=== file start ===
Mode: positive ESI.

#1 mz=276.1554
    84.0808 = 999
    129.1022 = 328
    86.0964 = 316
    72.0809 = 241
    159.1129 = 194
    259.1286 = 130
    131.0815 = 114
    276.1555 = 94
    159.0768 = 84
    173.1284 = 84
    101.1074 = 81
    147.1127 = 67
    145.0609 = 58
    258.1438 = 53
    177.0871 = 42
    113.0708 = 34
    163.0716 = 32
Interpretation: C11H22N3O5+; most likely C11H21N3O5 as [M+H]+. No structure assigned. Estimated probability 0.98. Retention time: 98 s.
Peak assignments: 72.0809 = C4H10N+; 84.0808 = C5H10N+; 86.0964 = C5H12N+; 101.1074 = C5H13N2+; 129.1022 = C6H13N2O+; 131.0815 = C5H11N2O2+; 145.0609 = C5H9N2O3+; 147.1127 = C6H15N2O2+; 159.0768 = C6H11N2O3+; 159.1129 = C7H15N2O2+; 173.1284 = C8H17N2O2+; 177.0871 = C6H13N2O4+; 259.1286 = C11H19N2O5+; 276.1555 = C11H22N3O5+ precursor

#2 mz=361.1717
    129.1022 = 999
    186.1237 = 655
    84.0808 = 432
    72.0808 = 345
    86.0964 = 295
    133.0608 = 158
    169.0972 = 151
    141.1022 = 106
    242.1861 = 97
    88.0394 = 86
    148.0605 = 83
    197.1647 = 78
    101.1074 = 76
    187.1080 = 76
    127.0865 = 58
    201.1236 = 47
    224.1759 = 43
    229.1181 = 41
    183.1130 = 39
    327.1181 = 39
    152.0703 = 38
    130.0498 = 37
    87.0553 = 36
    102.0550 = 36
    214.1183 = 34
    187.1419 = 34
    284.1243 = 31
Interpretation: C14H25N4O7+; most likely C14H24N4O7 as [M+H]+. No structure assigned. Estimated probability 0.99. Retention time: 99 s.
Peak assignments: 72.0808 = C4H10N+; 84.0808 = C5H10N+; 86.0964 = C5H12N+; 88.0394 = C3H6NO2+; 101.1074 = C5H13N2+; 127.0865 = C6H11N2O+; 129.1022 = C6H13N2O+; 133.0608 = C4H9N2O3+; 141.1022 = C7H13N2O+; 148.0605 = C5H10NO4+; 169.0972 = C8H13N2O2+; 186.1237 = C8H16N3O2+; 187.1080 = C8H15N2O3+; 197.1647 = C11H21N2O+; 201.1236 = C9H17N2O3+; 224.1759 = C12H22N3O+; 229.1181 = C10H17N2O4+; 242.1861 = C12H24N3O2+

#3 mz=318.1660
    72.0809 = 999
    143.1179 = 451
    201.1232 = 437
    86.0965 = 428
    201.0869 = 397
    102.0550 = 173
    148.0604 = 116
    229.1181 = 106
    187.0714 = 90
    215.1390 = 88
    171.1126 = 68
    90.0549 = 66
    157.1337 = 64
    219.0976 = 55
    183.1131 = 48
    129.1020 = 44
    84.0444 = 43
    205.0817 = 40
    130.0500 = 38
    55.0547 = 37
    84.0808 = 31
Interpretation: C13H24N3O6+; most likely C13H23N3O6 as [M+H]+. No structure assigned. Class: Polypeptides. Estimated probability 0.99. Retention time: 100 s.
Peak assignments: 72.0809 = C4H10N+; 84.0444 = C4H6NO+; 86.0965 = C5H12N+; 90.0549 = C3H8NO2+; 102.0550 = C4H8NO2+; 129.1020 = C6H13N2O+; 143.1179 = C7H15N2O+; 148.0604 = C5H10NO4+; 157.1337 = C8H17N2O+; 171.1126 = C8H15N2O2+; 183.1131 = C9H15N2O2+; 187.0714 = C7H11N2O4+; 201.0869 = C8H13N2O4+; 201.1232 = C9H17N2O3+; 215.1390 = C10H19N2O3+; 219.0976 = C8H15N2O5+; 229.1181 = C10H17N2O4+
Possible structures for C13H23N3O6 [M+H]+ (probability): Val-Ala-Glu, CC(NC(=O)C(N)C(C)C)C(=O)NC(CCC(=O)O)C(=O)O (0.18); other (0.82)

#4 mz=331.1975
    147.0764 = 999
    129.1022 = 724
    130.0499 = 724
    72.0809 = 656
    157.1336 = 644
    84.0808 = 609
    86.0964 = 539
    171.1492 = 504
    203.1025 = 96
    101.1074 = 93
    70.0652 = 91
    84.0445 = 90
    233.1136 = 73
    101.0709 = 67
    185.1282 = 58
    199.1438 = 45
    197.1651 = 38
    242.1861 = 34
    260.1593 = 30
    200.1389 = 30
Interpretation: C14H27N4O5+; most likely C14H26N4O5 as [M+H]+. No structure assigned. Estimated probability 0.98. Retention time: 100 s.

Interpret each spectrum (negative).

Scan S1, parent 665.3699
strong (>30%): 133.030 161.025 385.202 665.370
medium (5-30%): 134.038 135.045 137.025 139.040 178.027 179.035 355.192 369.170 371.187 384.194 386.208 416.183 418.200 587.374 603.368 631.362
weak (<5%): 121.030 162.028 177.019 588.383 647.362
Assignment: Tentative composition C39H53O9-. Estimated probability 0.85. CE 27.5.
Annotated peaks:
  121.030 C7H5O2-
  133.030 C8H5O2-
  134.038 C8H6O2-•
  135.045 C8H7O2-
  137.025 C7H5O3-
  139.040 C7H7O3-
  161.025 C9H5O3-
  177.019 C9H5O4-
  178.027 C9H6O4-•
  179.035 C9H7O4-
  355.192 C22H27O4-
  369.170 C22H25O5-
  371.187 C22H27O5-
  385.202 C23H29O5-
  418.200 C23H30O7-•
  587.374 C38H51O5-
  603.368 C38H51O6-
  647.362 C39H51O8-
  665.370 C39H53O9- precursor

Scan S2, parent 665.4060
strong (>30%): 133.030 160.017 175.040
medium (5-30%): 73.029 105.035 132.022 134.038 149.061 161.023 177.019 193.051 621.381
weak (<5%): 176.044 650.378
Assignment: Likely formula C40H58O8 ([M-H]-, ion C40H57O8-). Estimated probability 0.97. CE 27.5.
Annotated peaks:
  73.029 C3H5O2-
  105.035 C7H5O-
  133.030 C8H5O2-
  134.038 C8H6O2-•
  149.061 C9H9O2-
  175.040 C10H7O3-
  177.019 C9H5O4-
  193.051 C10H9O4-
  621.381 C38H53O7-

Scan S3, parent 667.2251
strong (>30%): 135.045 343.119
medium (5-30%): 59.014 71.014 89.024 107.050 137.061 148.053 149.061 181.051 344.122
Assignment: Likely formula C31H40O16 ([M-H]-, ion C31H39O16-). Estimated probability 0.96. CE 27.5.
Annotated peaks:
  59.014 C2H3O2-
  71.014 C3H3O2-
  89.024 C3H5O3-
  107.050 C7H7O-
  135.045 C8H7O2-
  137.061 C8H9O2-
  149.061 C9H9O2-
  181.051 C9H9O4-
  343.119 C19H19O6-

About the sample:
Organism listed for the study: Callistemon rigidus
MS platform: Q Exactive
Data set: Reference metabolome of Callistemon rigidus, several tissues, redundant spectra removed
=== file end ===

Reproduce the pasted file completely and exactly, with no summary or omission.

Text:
Mode: positive ESI.

#1 mz=276.1554
    84.0808 = 999
    129.1022 = 328
    86.0964 = 316
    72.0809 = 241
    159.1129 = 194
    259.1286 = 130
    131.0815 = 114
    276.1555 = 94
    159.0768 = 84
    173.1284 = 84
    101.1074 = 81
    147.1127 = 67
    145.0609 = 58
    258.1438 = 53
    177.0871 = 42
    113.0708 = 34
    163.0716 = 32
Interpretation: C11H22N3O5+; most likely C11H21N3O5 as [M+H]+. No structure assigned. Estimated probability 0.98. Retention time: 98 s.
Peak assignments: 72.0809 = C4H10N+; 84.0808 = C5H10N+; 86.0964 = C5H12N+; 101.1074 = C5H13N2+; 129.1022 = C6H13N2O+; 131.0815 = C5H11N2O2+; 145.0609 = C5H9N2O3+; 147.1127 = C6H15N2O2+; 159.0768 = C6H11N2O3+; 159.1129 = C7H15N2O2+; 173.1284 = C8H17N2O2+; 177.0871 = C6H13N2O4+; 259.1286 = C11H19N2O5+; 276.1555 = C11H22N3O5+ precursor

#2 mz=361.1717
    129.1022 = 999
    186.1237 = 655
    84.0808 = 432
    72.0808 = 345
    86.0964 = 295
    133.0608 = 158
    169.0972 = 151
    141.1022 = 106
    242.1861 = 97
    88.0394 = 86
    148.0605 = 83
    197.1647 = 78
    101.1074 = 76
    187.1080 = 76
    127.0865 = 58
    201.1236 = 47
    224.1759 = 43
    229.1181 = 41
    183.1130 = 39
    327.1181 = 39
    152.0703 = 38
    130.0498 = 37
    87.0553 = 36
    102.0550 = 36
    214.1183 = 34
    187.1419 = 34
    284.1243 = 31
Interpretation: C14H25N4O7+; most likely C14H24N4O7 as [M+H]+. No structure assigned. Estimated probability 0.99. Retention time: 99 s.
Peak assignments: 72.0808 = C4H10N+; 84.0808 = C5H10N+; 86.0964 = C5H12N+; 88.0394 = C3H6NO2+; 101.1074 = C5H13N2+; 127.0865 = C6H11N2O+; 129.1022 = C6H13N2O+; 133.0608 = C4H9N2O3+; 141.1022 = C7H13N2O+; 148.0605 = C5H10NO4+; 169.0972 = C8H13N2O2+; 186.1237 = C8H16N3O2+; 187.1080 = C8H15N2O3+; 197.1647 = C11H21N2O+; 201.1236 = C9H17N2O3+; 224.1759 = C12H22N3O+; 229.1181 = C10H17N2O4+; 242.1861 = C12H24N3O2+

#3 mz=318.1660
    72.0809 = 999
    143.1179 = 451
    201.1232 = 437
    86.0965 = 428
    201.0869 = 397
    102.0550 = 173
    148.0604 = 116
    229.1181 = 106
    187.0714 = 90
    215.1390 = 88
    171.1126 = 68
    90.0549 = 66
    157.1337 = 64
    219.0976 = 55
    183.1131 = 48
    129.1020 = 44
    84.0444 = 43
    205.0817 = 40
    130.0500 = 38
    55.0547 = 37
    84.0808 = 31
Interpretation: C13H24N3O6+; most likely C13H23N3O6 as [M+H]+. No structure assigned. Class: Polypeptides. Estimated probability 0.99. Retention time: 100 s.
Peak assignments: 72.0809 = C4H10N+; 84.0444 = C4H6NO+; 86.0965 = C5H12N+; 90.0549 = C3H8NO2+; 102.0550 = C4H8NO2+; 129.1020 = C6H13N2O+; 143.1179 = C7H15N2O+; 148.0604 = C5H10NO4+; 157.1337 = C8H17N2O+; 171.1126 = C8H15N2O2+; 183.1131 = C9H15N2O2+; 187.0714 = C7H11N2O4+; 201.0869 = C8H13N2O4+; 201.1232 = C9H17N2O3+; 215.1390 = C10H19N2O3+; 219.0976 = C8H15N2O5+; 229.1181 = C10H17N2O4+
Possible structures for C13H23N3O6 [M+H]+ (probability): Val-Ala-Glu, CC(NC(=O)C(N)C(C)C)C(=O)NC(CCC(=O)O)C(=O)O (0.18); other (0.82)

#4 mz=331.1975
    147.0764 = 999
    129.1022 = 724
    130.0499 = 724
    72.0809 = 656
    157.1336 = 644
    84.0808 = 609
    86.0964 = 539
    171.1492 = 504
    203.1025 = 96
    101.1074 = 93
    70.0652 = 91
    84.0445 = 90
    233.1136 = 73
    101.0709 = 67
    185.1282 = 58
    199.1438 = 45
    197.1651 = 38
    242.1861 = 34
    260.1593 = 30
    200.1389 = 30
Interpretation: C14H27N4O5+; most likely C14H26N4O5 as [M+H]+. No structure assigned. Estimated probability 0.98. Retention time: 100 s.

Interpret each spectrum (negative).

Scan S1, parent 665.3699
strong (>30%): 133.030 161.025 385.202 665.370
medium (5-30%): 134.038 135.045 137.025 139.040 178.027 179.035 355.192 369.170 371.187 384.194 386.208 416.183 418.200 587.374 603.368 631.362
weak (<5%): 121.030 162.028 177.019 588.383 647.362
Assignment: Tentative composition C39H53O9-. Estimated probability 0.85. CE 27.5.
Annotated peaks:
  121.030 C7H5O2-
  133.030 C8H5O2-
  134.038 C8H6O2-•
  135.045 C8H7O2-
  137.025 C7H5O3-
  139.040 C7H7O3-
  161.025 C9H5O3-
  177.019 C9H5O4-
  178.027 C9H6O4-•
  179.035 C9H7O4-
  355.192 C22H27O4-
  369.170 C22H25O5-
  371.187 C22H27O5-
  385.202 C23H29O5-
  418.200 C23H30O7-•
  587.374 C38H51O5-
  603.368 C38H51O6-
  647.362 C39H51O8-
  665.370 C39H53O9- precursor

Scan S2, parent 665.4060
strong (>30%): 133.030 160.017 175.040
medium (5-30%): 73.029 105.035 132.022 134.038 149.061 161.023 177.019 193.051 621.381
weak (<5%): 176.044 650.378
Assignment: Likely formula C40H58O8 ([M-H]-, ion C40H57O8-). Estimated probability 0.97. CE 27.5.
Annotated peaks:
  73.029 C3H5O2-
  105.035 C7H5O-
  133.030 C8H5O2-
  134.038 C8H6O2-•
  149.061 C9H9O2-
  175.040 C10H7O3-
  177.019 C9H5O4-
  193.051 C10H9O4-
  621.381 C38H53O7-

Scan S3, parent 667.2251
strong (>30%): 135.045 343.119
medium (5-30%): 59.014 71.014 89.024 107.050 137.061 148.053 149.061 181.051 344.122
Assignment: Likely formula C31H40O16 ([M-H]-, ion C31H39O16-). Estimated probability 0.96. CE 27.5.
Annotated peaks:
  59.014 C2H3O2-
  71.014 C3H3O2-
  89.024 C3H5O3-
  107.050 C7H7O-
  135.045 C8H7O2-
  137.061 C8H9O2-
  149.061 C9H9O2-
  181.051 C9H9O4-
  343.119 C19H19O6-

About the sample:
Organism listed for the study: Callistemon rigidus
MS platform: Q Exactive
Data set: Reference metabolome of Callistemon rigidus, several tissues, redundant spectra removed